The combination of rising interest rates, inflation, concerns of a recession, and the war in Ukraine have sent the global markets reeling, with both stocks and bonds crashing. Typically, when stocks are down, investors flock to the safety of bonds. And when the markets are bullish, investors eschew the safe but small yields provided by bonds for outsized gains provided by stocks.

Just how bad is it getting on Wall Street? The January to April period was the worst four-month start for U.S. stocks since 1939. During that period, the S&P 500 fell more than 13% while the NASDAQ dropped more than 20%.

That free fall has continued into May. As of this writing, the S&P 500 is in correction territory (a drop of more than 10% but less than 20% from recent highs), down 15.5% over its January peak. The NASDAQ is in bear market territory, which is defined as a drop of more than 20% from its recent peak. It’s 24.5% in the red.

Meanwhile, the Bloomberg U.S. Aggregate bond index, is down nearly 10% in 2022. Having both stocks and bonds in the negative is rare. The last time this happened was in 1994.

With both asset classes falling, investors are trying to determine if the markets have bottomed or not. A number of technical indicators suggest the carnage is not yet over. The Cboe Volatility Index, often call the “fear index” is sitting near 29; the long-term median is approximately 18. Since 1990, the markets have bottomed when it’s index hits an average of 37.

Two additional indicators, the head and shoulders pattern and Fibonacci retracement—a method a method of technical analysis for determining support and resistance levels—suggest the S&P 500 could possibly fall a further 5.5% to 3,800.

Some technical indicators may be flashing warning signs but that doesn’t mean investors should sit on the sidelines. It means they need to be more discerning about how and where they invest.

Why Consider Investing in ETFs?

The closer the stock markets get to a bottom, the closer investors are to a historic buying opportunity. One of the best ways to take advantage of the stock market in either scenario is through Exchange-Traded Funds (ETFs).

ETFs are the perfect vehicle for investors looking to diversify their portfolio. ETFs hold a basket of underlying securities that generally track a specific index, stocks, bonds, or other assets. This diversity provides investors with the ability to access investments in virtually every class, sector, industry, theme, region, or investment style. They are similar to mutual funds but have some key differences. ETFs can be traded like stocks throughout the day, while mutual funds only can be purchased at the end of each trading day based on the net asset value (a calculated price).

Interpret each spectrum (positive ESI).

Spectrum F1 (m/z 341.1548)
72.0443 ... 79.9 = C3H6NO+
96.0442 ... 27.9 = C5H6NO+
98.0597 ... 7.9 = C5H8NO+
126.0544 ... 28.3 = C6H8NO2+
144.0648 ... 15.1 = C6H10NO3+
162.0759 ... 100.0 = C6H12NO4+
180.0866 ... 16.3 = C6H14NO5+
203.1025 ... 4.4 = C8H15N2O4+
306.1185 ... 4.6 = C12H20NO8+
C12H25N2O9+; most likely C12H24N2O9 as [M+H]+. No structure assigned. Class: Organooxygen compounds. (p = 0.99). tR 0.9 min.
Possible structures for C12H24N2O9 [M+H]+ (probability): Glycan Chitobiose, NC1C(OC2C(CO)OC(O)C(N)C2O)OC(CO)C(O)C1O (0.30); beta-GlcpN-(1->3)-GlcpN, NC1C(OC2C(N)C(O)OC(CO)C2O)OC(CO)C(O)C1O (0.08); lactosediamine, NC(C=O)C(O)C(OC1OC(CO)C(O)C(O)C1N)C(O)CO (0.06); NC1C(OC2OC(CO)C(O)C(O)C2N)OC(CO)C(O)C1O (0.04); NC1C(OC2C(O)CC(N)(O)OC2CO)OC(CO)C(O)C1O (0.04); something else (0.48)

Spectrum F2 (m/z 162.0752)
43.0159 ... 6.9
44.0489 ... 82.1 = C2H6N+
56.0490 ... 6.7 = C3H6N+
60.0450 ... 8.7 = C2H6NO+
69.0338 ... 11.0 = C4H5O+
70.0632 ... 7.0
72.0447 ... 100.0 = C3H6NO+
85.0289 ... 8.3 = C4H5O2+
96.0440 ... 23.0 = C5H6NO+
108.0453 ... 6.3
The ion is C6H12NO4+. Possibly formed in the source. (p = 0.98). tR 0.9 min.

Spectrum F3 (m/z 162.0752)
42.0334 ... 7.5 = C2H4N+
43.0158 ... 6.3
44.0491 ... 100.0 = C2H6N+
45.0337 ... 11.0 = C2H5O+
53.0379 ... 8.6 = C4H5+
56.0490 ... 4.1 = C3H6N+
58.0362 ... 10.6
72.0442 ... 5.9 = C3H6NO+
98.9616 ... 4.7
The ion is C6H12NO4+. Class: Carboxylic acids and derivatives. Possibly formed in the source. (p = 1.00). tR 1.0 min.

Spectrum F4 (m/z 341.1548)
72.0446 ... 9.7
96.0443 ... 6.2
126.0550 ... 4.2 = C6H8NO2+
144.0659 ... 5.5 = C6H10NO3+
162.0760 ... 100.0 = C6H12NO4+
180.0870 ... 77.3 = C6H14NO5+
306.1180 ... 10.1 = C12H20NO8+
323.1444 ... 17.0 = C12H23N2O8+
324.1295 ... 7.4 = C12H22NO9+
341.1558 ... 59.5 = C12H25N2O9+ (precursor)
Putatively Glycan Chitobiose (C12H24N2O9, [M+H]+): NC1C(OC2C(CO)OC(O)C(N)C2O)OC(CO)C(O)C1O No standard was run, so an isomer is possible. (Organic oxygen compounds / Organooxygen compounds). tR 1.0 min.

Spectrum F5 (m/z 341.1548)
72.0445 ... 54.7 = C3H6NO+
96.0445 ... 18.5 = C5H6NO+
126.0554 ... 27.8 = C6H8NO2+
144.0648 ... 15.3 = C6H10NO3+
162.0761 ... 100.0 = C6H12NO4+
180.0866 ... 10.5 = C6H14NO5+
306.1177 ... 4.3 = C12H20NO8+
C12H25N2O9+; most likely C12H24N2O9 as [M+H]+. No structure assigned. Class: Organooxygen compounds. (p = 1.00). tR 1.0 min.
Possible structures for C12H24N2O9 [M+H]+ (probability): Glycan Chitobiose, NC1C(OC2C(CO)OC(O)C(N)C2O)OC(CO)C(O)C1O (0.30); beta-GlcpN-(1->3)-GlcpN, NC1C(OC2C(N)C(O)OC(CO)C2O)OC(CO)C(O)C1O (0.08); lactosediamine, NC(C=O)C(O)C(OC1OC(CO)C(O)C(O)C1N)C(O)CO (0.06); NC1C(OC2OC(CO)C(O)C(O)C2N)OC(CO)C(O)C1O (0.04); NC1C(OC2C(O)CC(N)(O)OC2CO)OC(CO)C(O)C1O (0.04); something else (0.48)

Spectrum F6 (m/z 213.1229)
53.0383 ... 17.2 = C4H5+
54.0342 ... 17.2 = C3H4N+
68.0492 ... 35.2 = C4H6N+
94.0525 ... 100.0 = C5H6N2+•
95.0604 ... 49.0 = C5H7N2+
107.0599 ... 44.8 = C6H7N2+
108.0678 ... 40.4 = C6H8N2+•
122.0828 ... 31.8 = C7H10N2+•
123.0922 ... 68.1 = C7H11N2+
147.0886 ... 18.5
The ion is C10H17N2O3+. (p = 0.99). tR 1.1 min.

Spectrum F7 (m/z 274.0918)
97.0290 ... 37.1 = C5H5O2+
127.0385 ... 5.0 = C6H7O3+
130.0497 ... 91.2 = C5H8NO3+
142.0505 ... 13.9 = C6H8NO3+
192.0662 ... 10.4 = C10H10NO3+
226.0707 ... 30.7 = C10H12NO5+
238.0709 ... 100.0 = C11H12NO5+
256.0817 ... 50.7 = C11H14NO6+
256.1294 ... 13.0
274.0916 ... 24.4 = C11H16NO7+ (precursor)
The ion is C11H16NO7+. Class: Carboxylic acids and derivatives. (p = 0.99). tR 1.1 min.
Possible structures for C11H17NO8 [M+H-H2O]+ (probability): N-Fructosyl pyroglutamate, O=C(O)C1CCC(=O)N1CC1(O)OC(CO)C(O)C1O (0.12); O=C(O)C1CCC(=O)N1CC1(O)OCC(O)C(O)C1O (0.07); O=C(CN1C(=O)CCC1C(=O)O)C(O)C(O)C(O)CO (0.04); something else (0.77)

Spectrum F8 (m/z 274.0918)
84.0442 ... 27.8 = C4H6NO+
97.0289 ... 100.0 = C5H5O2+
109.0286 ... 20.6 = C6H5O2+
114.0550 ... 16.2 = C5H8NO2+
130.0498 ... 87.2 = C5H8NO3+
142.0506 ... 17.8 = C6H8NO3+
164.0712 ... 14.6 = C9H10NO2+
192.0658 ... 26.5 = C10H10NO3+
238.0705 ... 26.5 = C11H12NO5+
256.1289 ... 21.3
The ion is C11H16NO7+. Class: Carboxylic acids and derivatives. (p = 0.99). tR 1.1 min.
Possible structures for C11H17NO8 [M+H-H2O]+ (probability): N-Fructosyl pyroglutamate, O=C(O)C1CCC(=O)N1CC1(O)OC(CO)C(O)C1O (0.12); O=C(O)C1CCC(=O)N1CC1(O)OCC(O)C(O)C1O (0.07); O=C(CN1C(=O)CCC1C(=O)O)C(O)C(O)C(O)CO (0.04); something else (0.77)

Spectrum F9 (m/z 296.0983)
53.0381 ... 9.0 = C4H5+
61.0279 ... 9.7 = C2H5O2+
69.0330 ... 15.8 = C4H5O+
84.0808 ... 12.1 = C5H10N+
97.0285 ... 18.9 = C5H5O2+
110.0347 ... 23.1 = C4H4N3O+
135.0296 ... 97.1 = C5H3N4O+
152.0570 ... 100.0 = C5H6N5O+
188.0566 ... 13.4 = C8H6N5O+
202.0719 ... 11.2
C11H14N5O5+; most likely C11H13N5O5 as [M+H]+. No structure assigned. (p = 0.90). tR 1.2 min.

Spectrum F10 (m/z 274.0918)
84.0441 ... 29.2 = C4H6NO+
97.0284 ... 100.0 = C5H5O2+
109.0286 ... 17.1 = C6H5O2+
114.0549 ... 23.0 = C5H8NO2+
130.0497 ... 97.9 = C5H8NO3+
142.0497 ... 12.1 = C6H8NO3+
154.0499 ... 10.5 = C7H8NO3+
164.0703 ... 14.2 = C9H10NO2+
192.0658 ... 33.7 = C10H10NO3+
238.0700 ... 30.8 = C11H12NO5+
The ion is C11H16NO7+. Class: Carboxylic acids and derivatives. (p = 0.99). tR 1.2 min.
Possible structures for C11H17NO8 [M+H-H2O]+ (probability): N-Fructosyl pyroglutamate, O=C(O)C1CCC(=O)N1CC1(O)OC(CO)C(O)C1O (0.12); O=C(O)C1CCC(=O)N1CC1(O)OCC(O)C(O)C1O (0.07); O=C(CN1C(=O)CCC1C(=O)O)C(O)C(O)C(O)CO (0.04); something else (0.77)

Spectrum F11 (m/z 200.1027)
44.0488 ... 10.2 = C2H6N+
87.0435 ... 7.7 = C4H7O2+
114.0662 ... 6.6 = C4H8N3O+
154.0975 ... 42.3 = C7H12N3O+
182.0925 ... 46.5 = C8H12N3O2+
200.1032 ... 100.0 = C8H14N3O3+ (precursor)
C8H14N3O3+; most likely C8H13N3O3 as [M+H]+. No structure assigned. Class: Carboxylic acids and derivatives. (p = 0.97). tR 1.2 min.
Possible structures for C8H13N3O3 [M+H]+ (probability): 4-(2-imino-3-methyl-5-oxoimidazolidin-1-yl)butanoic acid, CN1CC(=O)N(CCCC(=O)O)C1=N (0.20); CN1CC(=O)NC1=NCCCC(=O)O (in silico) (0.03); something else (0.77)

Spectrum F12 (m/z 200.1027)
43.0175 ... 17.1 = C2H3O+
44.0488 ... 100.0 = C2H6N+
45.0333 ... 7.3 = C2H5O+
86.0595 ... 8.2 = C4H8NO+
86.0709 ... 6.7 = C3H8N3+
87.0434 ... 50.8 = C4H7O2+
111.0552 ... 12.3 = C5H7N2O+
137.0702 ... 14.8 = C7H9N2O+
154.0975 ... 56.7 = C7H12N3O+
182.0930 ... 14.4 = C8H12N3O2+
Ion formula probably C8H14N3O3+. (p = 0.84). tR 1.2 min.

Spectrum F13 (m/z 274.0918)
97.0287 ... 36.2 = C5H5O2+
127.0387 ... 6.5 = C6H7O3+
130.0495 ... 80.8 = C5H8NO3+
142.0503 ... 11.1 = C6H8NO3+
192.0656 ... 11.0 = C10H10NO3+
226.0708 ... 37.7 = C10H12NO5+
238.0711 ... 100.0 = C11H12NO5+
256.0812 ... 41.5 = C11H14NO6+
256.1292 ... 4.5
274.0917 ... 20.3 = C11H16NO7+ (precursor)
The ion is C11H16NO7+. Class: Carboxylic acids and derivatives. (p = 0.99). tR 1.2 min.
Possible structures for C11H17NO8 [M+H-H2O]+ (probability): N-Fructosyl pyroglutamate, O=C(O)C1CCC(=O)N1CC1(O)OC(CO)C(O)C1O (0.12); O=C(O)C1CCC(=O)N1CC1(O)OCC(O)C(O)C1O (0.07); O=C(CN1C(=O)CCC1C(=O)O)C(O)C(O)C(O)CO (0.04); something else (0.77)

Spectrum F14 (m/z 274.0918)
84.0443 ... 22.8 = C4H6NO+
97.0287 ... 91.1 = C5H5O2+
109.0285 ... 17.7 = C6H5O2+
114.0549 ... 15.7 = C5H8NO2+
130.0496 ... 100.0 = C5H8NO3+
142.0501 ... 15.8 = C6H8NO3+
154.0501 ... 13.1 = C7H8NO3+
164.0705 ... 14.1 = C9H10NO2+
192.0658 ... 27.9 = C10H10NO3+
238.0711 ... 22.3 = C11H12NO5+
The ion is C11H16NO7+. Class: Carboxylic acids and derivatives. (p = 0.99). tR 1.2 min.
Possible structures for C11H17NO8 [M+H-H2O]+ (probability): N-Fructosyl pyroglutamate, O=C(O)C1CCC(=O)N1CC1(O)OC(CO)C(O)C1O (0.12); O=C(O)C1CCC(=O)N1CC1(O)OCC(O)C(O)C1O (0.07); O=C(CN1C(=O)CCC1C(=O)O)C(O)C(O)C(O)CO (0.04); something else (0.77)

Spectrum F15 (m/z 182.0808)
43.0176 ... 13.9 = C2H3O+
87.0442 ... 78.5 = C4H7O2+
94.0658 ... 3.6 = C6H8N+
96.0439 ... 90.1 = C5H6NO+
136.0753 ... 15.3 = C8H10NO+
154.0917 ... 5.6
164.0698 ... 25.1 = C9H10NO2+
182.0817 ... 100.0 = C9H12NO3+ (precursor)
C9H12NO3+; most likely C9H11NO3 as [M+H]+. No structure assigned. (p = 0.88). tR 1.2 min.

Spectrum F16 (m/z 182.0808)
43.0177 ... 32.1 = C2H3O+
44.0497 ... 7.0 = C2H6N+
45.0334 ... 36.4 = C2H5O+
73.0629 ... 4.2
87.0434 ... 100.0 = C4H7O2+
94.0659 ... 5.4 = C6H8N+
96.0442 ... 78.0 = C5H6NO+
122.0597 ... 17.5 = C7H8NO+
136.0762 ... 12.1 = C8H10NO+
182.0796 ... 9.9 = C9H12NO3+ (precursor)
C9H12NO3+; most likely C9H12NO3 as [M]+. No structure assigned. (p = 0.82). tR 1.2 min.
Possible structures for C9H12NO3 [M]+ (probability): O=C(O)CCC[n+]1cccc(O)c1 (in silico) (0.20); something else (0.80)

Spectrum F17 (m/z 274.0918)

For example, high share prices could deter investors from adding Facebook, Amazon, Netflix, Google, or Apple to their portfolio. Instead of researching and picking just one technology stock, an investor can gain exposure to all of these tech giants in one ETF.

For risk-averse investors, there are ETFs that track equity income, fixed income, and bond/fixed income funds.

Through specialty ETFs, investors can also target exciting, disruptive trends that are transforming our world, these can include the metaverse, cybersecurity, cloud computing, e-gaming, cryptocurrency, and electric & autonomous driving vehicles.

If you’re interested in investing in ETFs, look for an experienced provider with a strong track record of innovation and growth and a range of products that suit your risk tolerance.

Looking for a more diversified investment solution? The Evolve Innovation Index Fund (EDGE ETF) is an 8-in-1 innovation fund that invests in disruptive innovation themes across a broad range of industries, including: cloud computing, cybersecurity, egaming & esports, automobile innovation, 5g, fintech, genomics, and robotics & automation. For more information on EDGE ETF, visit our website at https://evolveetfs.com/edge/ or  click here.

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The contents of this blog are not to be used or construed as investment advice or as an endorsement or recommendation of any entity or security discussed. These contents are not an offer or solicitation of an offer or a recommendation to buy or sell any securities or financial instrument, nor shall it be deemed to provide investment, tax or accounting advice. The information contained herein is intended for informational purposes only.
Commissions, management fees and expenses all may be associated with exchange traded funds (ETFs) and mutual funds (funds). Please read the prospectus before investing. ETFs and mutual funds are not guaranteed, their values change frequently, and past performance may not be repeated. There are risks involved with investing in ETFs and mutual funds. Please read the prospectus for a complete description of risks relevant to ETFs and mutual funds. Investors may incur customary brokerage commissions in buying or selling ETF and mutual fund units.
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